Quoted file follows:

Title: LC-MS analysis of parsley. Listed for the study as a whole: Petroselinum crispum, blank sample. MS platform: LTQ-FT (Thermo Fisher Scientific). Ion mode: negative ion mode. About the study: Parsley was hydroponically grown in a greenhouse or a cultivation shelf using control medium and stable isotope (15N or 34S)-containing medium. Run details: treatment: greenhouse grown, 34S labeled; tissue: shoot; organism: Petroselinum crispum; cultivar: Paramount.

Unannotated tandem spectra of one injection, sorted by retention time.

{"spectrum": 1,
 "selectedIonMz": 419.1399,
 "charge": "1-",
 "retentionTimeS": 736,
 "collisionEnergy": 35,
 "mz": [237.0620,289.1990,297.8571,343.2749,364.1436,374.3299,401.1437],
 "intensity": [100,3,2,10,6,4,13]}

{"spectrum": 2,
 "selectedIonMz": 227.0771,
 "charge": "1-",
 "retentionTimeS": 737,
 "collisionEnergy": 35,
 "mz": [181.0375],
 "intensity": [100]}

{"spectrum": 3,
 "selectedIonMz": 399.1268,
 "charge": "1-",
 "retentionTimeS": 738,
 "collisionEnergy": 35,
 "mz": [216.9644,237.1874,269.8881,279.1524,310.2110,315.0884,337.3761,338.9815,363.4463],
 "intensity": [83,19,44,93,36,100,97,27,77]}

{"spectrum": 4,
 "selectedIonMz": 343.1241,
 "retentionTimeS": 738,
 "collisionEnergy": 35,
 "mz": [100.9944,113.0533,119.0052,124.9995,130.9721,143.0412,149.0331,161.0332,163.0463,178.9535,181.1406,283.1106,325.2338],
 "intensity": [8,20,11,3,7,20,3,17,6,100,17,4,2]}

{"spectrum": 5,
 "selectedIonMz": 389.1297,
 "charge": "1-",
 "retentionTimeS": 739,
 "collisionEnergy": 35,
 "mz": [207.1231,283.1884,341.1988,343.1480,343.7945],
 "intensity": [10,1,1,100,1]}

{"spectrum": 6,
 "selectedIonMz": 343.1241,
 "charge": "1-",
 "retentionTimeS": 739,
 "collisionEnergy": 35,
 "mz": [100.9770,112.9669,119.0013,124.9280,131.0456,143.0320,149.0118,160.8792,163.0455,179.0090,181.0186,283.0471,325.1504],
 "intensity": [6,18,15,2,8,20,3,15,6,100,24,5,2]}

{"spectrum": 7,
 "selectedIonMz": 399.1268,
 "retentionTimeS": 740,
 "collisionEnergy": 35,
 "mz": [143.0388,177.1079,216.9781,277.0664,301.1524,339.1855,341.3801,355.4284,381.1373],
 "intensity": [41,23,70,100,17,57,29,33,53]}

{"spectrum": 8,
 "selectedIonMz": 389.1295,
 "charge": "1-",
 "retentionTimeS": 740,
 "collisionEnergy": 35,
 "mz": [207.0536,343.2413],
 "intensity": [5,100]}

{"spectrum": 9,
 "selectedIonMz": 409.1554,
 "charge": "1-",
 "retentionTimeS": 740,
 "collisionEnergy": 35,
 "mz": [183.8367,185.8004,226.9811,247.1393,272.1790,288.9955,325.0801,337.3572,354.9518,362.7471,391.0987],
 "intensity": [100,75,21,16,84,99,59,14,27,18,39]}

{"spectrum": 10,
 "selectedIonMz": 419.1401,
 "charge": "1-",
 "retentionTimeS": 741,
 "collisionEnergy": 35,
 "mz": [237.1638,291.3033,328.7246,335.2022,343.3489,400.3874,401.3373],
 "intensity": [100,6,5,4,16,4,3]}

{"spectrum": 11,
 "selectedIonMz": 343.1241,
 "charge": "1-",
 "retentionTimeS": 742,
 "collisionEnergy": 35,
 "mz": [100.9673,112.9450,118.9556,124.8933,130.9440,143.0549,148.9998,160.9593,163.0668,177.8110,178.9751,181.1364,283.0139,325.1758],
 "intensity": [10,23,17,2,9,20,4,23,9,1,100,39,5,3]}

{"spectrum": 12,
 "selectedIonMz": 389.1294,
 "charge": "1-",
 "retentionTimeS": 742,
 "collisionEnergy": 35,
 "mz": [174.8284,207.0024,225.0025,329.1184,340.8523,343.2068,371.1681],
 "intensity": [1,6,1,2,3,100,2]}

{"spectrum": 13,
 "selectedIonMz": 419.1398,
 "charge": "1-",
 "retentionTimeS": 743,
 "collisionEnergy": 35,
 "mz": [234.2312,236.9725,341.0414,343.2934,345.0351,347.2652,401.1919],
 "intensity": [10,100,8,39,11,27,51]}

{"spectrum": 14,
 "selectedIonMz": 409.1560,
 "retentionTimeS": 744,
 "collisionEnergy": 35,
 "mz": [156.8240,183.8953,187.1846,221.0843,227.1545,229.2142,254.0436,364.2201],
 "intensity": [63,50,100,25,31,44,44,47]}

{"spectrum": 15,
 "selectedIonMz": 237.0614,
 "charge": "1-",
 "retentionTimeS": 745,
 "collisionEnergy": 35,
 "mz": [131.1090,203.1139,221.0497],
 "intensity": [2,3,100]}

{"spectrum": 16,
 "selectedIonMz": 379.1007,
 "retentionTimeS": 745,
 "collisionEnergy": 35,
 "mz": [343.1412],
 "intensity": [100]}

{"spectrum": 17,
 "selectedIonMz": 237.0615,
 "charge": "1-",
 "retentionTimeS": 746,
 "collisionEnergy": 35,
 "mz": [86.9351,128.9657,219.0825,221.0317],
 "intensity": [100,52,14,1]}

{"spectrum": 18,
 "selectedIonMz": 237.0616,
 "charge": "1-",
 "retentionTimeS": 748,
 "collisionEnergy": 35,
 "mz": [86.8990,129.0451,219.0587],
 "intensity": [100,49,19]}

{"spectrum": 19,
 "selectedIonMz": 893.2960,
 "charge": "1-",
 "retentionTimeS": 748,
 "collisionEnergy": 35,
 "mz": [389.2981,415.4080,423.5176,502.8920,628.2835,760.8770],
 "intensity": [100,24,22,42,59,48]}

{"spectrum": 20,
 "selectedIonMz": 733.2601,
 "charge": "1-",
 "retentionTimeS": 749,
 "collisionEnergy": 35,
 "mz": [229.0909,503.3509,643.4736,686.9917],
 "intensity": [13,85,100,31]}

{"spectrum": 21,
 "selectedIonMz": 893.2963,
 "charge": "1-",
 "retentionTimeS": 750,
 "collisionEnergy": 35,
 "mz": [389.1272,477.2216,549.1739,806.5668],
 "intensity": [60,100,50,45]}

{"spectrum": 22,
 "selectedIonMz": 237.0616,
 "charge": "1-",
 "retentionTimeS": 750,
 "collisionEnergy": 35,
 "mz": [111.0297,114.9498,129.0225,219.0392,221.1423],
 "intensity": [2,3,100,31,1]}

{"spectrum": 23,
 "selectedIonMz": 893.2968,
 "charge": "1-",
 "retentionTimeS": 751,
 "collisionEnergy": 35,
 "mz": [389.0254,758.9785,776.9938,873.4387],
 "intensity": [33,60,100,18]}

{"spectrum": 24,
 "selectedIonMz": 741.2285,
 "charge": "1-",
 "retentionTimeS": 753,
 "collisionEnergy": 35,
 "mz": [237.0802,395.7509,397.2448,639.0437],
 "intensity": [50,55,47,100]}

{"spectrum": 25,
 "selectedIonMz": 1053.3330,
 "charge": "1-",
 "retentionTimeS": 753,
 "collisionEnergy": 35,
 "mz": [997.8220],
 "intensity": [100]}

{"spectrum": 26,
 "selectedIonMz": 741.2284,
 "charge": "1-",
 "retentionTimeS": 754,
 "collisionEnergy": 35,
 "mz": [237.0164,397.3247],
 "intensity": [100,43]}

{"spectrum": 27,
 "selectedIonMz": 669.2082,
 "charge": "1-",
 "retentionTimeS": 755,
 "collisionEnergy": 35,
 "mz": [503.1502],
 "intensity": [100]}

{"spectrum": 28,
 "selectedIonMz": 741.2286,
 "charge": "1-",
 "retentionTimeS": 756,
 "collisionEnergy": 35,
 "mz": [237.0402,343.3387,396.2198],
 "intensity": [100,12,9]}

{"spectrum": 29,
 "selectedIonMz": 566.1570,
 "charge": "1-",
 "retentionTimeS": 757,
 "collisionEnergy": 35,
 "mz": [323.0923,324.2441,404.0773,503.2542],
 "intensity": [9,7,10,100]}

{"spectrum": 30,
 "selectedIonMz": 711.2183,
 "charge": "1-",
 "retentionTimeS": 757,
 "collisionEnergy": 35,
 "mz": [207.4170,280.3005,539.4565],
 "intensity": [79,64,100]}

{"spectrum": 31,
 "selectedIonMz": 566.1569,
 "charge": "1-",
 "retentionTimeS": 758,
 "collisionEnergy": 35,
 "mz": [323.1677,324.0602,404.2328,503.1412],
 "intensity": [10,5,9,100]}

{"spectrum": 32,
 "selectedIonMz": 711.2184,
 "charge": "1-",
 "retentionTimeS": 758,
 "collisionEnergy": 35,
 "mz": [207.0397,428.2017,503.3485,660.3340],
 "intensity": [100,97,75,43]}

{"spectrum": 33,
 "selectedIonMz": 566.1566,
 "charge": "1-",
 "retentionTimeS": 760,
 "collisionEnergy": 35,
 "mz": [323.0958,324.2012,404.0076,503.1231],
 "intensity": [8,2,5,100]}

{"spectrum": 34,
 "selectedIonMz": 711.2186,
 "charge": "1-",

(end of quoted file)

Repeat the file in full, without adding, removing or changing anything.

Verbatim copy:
Title: LC-MS analysis of parsley. Listed for the study as a whole: Petroselinum crispum, blank sample. MS platform: LTQ-FT (Thermo Fisher Scientific). Ion mode: negative ion mode. About the study: Parsley was hydroponically grown in a greenhouse or a cultivation shelf using control medium and stable isotope (15N or 34S)-containing medium. Run details: treatment: greenhouse grown, 34S labeled; tissue: shoot; organism: Petroselinum crispum; cultivar: Paramount.

Unannotated tandem spectra of one injection, sorted by retention time.

{"spectrum": 1,
 "selectedIonMz": 419.1399,
 "charge": "1-",
 "retentionTimeS": 736,
 "collisionEnergy": 35,
 "mz": [237.0620,289.1990,297.8571,343.2749,364.1436,374.3299,401.1437],
 "intensity": [100,3,2,10,6,4,13]}

{"spectrum": 2,
 "selectedIonMz": 227.0771,
 "charge": "1-",
 "retentionTimeS": 737,
 "collisionEnergy": 35,
 "mz": [181.0375],
 "intensity": [100]}

{"spectrum": 3,
 "selectedIonMz": 399.1268,
 "charge": "1-",
 "retentionTimeS": 738,
 "collisionEnergy": 35,
 "mz": [216.9644,237.1874,269.8881,279.1524,310.2110,315.0884,337.3761,338.9815,363.4463],
 "intensity": [83,19,44,93,36,100,97,27,77]}

{"spectrum": 4,
 "selectedIonMz": 343.1241,
 "retentionTimeS": 738,
 "collisionEnergy": 35,
 "mz": [100.9944,113.0533,119.0052,124.9995,130.9721,143.0412,149.0331,161.0332,163.0463,178.9535,181.1406,283.1106,325.2338],
 "intensity": [8,20,11,3,7,20,3,17,6,100,17,4,2]}

{"spectrum": 5,
 "selectedIonMz": 389.1297,
 "charge": "1-",
 "retentionTimeS": 739,
 "collisionEnergy": 35,
 "mz": [207.1231,283.1884,341.1988,343.1480,343.7945],
 "intensity": [10,1,1,100,1]}

{"spectrum": 6,
 "selectedIonMz": 343.1241,
 "charge": "1-",
 "retentionTimeS": 739,
 "collisionEnergy": 35,
 "mz": [100.9770,112.9669,119.0013,124.9280,131.0456,143.0320,149.0118,160.8792,163.0455,179.0090,181.0186,283.0471,325.1504],
 "intensity": [6,18,15,2,8,20,3,15,6,100,24,5,2]}

{"spectrum": 7,
 "selectedIonMz": 399.1268,
 "retentionTimeS": 740,
 "collisionEnergy": 35,
 "mz": [143.0388,177.1079,216.9781,277.0664,301.1524,339.1855,341.3801,355.4284,381.1373],
 "intensity": [41,23,70,100,17,57,29,33,53]}

{"spectrum": 8,
 "selectedIonMz": 389.1295,
 "charge": "1-",
 "retentionTimeS": 740,
 "collisionEnergy": 35,
 "mz": [207.0536,343.2413],
 "intensity": [5,100]}

{"spectrum": 9,
 "selectedIonMz": 409.1554,
 "charge": "1-",
 "retentionTimeS": 740,
 "collisionEnergy": 35,
 "mz": [183.8367,185.8004,226.9811,247.1393,272.1790,288.9955,325.0801,337.3572,354.9518,362.7471,391.0987],
 "intensity": [100,75,21,16,84,99,59,14,27,18,39]}

{"spectrum": 10,
 "selectedIonMz": 419.1401,
 "charge": "1-",
 "retentionTimeS": 741,
 "collisionEnergy": 35,
 "mz": [237.1638,291.3033,328.7246,335.2022,343.3489,400.3874,401.3373],
 "intensity": [100,6,5,4,16,4,3]}

{"spectrum": 11,
 "selectedIonMz": 343.1241,
 "charge": "1-",
 "retentionTimeS": 742,
 "collisionEnergy": 35,
 "mz": [100.9673,112.9450,118.9556,124.8933,130.9440,143.0549,148.9998,160.9593,163.0668,177.8110,178.9751,181.1364,283.0139,325.1758],
 "intensity": [10,23,17,2,9,20,4,23,9,1,100,39,5,3]}

{"spectrum": 12,
 "selectedIonMz": 389.1294,
 "charge": "1-",
 "retentionTimeS": 742,
 "collisionEnergy": 35,
 "mz": [174.8284,207.0024,225.0025,329.1184,340.8523,343.2068,371.1681],
 "intensity": [1,6,1,2,3,100,2]}

{"spectrum": 13,
 "selectedIonMz": 419.1398,
 "charge": "1-",
 "retentionTimeS": 743,
 "collisionEnergy": 35,
 "mz": [234.2312,236.9725,341.0414,343.2934,345.0351,347.2652,401.1919],
 "intensity": [10,100,8,39,11,27,51]}

{"spectrum": 14,
 "selectedIonMz": 409.1560,
 "retentionTimeS": 744,
 "collisionEnergy": 35,
 "mz": [156.8240,183.8953,187.1846,221.0843,227.1545,229.2142,254.0436,364.2201],
 "intensity": [63,50,100,25,31,44,44,47]}

{"spectrum": 15,
 "selectedIonMz": 237.0614,
 "charge": "1-",
 "retentionTimeS": 745,
 "collisionEnergy": 35,
 "mz": [131.1090,203.1139,221.0497],
 "intensity": [2,3,100]}

{"spectrum": 16,
 "selectedIonMz": 379.1007,
 "retentionTimeS": 745,
 "collisionEnergy": 35,
 "mz": [343.1412],
 "intensity": [100]}

{"spectrum": 17,
 "selectedIonMz": 237.0615,
 "charge": "1-",
 "retentionTimeS": 746,
 "collisionEnergy": 35,
 "mz": [86.9351,128.9657,219.0825,221.0317],
 "intensity": [100,52,14,1]}

{"spectrum": 18,
 "selectedIonMz": 237.0616,
 "charge": "1-",
 "retentionTimeS": 748,
 "collisionEnergy": 35,
 "mz": [86.8990,129.0451,219.0587],
 "intensity": [100,49,19]}

{"spectrum": 19,
 "selectedIonMz": 893.2960,
 "charge": "1-",
 "retentionTimeS": 748,
 "collisionEnergy": 35,
 "mz": [389.2981,415.4080,423.5176,502.8920,628.2835,760.8770],
 "intensity": [100,24,22,42,59,48]}

{"spectrum": 20,
 "selectedIonMz": 733.2601,
 "charge": "1-",
 "retentionTimeS": 749,
 "collisionEnergy": 35,
 "mz": [229.0909,503.3509,643.4736,686.9917],
 "intensity": [13,85,100,31]}

{"spectrum": 21,
 "selectedIonMz": 893.2963,
 "charge": "1-",
 "retentionTimeS": 750,
 "collisionEnergy": 35,
 "mz": [389.1272,477.2216,549.1739,806.5668],
 "intensity": [60,100,50,45]}

{"spectrum": 22,
 "selectedIonMz": 237.0616,
 "charge": "1-",
 "retentionTimeS": 750,
 "collisionEnergy": 35,
 "mz": [111.0297,114.9498,129.0225,219.0392,221.1423],
 "intensity": [2,3,100,31,1]}

{"spectrum": 23,
 "selectedIonMz": 893.2968,
 "charge": "1-",
 "retentionTimeS": 751,
 "collisionEnergy": 35,
 "mz": [389.0254,758.9785,776.9938,873.4387],
 "intensity": [33,60,100,18]}

{"spectrum": 24,
 "selectedIonMz": 741.2285,
 "charge": "1-",
 "retentionTimeS": 753,
 "collisionEnergy": 35,
 "mz": [237.0802,395.7509,397.2448,639.0437],
 "intensity": [50,55,47,100]}

{"spectrum": 25,
 "selectedIonMz": 1053.3330,
 "charge": "1-",
 "retentionTimeS": 753,
 "collisionEnergy": 35,
 "mz": [997.8220],
 "intensity": [100]}

{"spectrum": 26,
 "selectedIonMz": 741.2284,
 "charge": "1-",
 "retentionTimeS": 754,
 "collisionEnergy": 35,
 "mz": [237.0164,397.3247],
 "intensity": [100,43]}

{"spectrum": 27,
 "selectedIonMz": 669.2082,
 "charge": "1-",
 "retentionTimeS": 755,
 "collisionEnergy": 35,
 "mz": [503.1502],
 "intensity": [100]}

{"spectrum": 28,
 "selectedIonMz": 741.2286,
 "charge": "1-",
 "retentionTimeS": 756,
 "collisionEnergy": 35,
 "mz": [237.0402,343.3387,396.2198],
 "intensity": [100,12,9]}

{"spectrum": 29,
 "selectedIonMz": 566.1570,
 "charge": "1-",
 "retentionTimeS": 757,
 "collisionEnergy": 35,
 "mz": [323.0923,324.2441,404.0773,503.2542],
 "intensity": [9,7,10,100]}

{"spectrum": 30,
 "selectedIonMz": 711.2183,
 "charge": "1-",
 "retentionTimeS": 757,
 "collisionEnergy": 35,
 "mz": [207.4170,280.3005,539.4565],
 "intensity": [79,64,100]}

{"spectrum": 31,
 "selectedIonMz": 566.1569,
 "charge": "1-",
 "retentionTimeS": 758,
 "collisionEnergy": 35,
 "mz": [323.1677,324.0602,404.2328,503.1412],
 "intensity": [10,5,9,100]}

{"spectrum": 32,
 "selectedIonMz": 711.2184,
 "charge": "1-",
 "retentionTimeS": 758,
 "collisionEnergy": 35,
 "mz": [207.0397,428.2017,503.3485,660.3340],
 "intensity": [100,97,75,43]}

{"spectrum": 33,
 "selectedIonMz": 566.1566,
 "charge": "1-",
 "retentionTimeS": 760,
 "collisionEnergy": 35,
 "mz": [323.0958,324.2012,404.0076,503.1231],
 "intensity": [8,2,5,100]}

{"spectrum": 34,
 "selectedIonMz": 711.2186,
 "charge": "1-",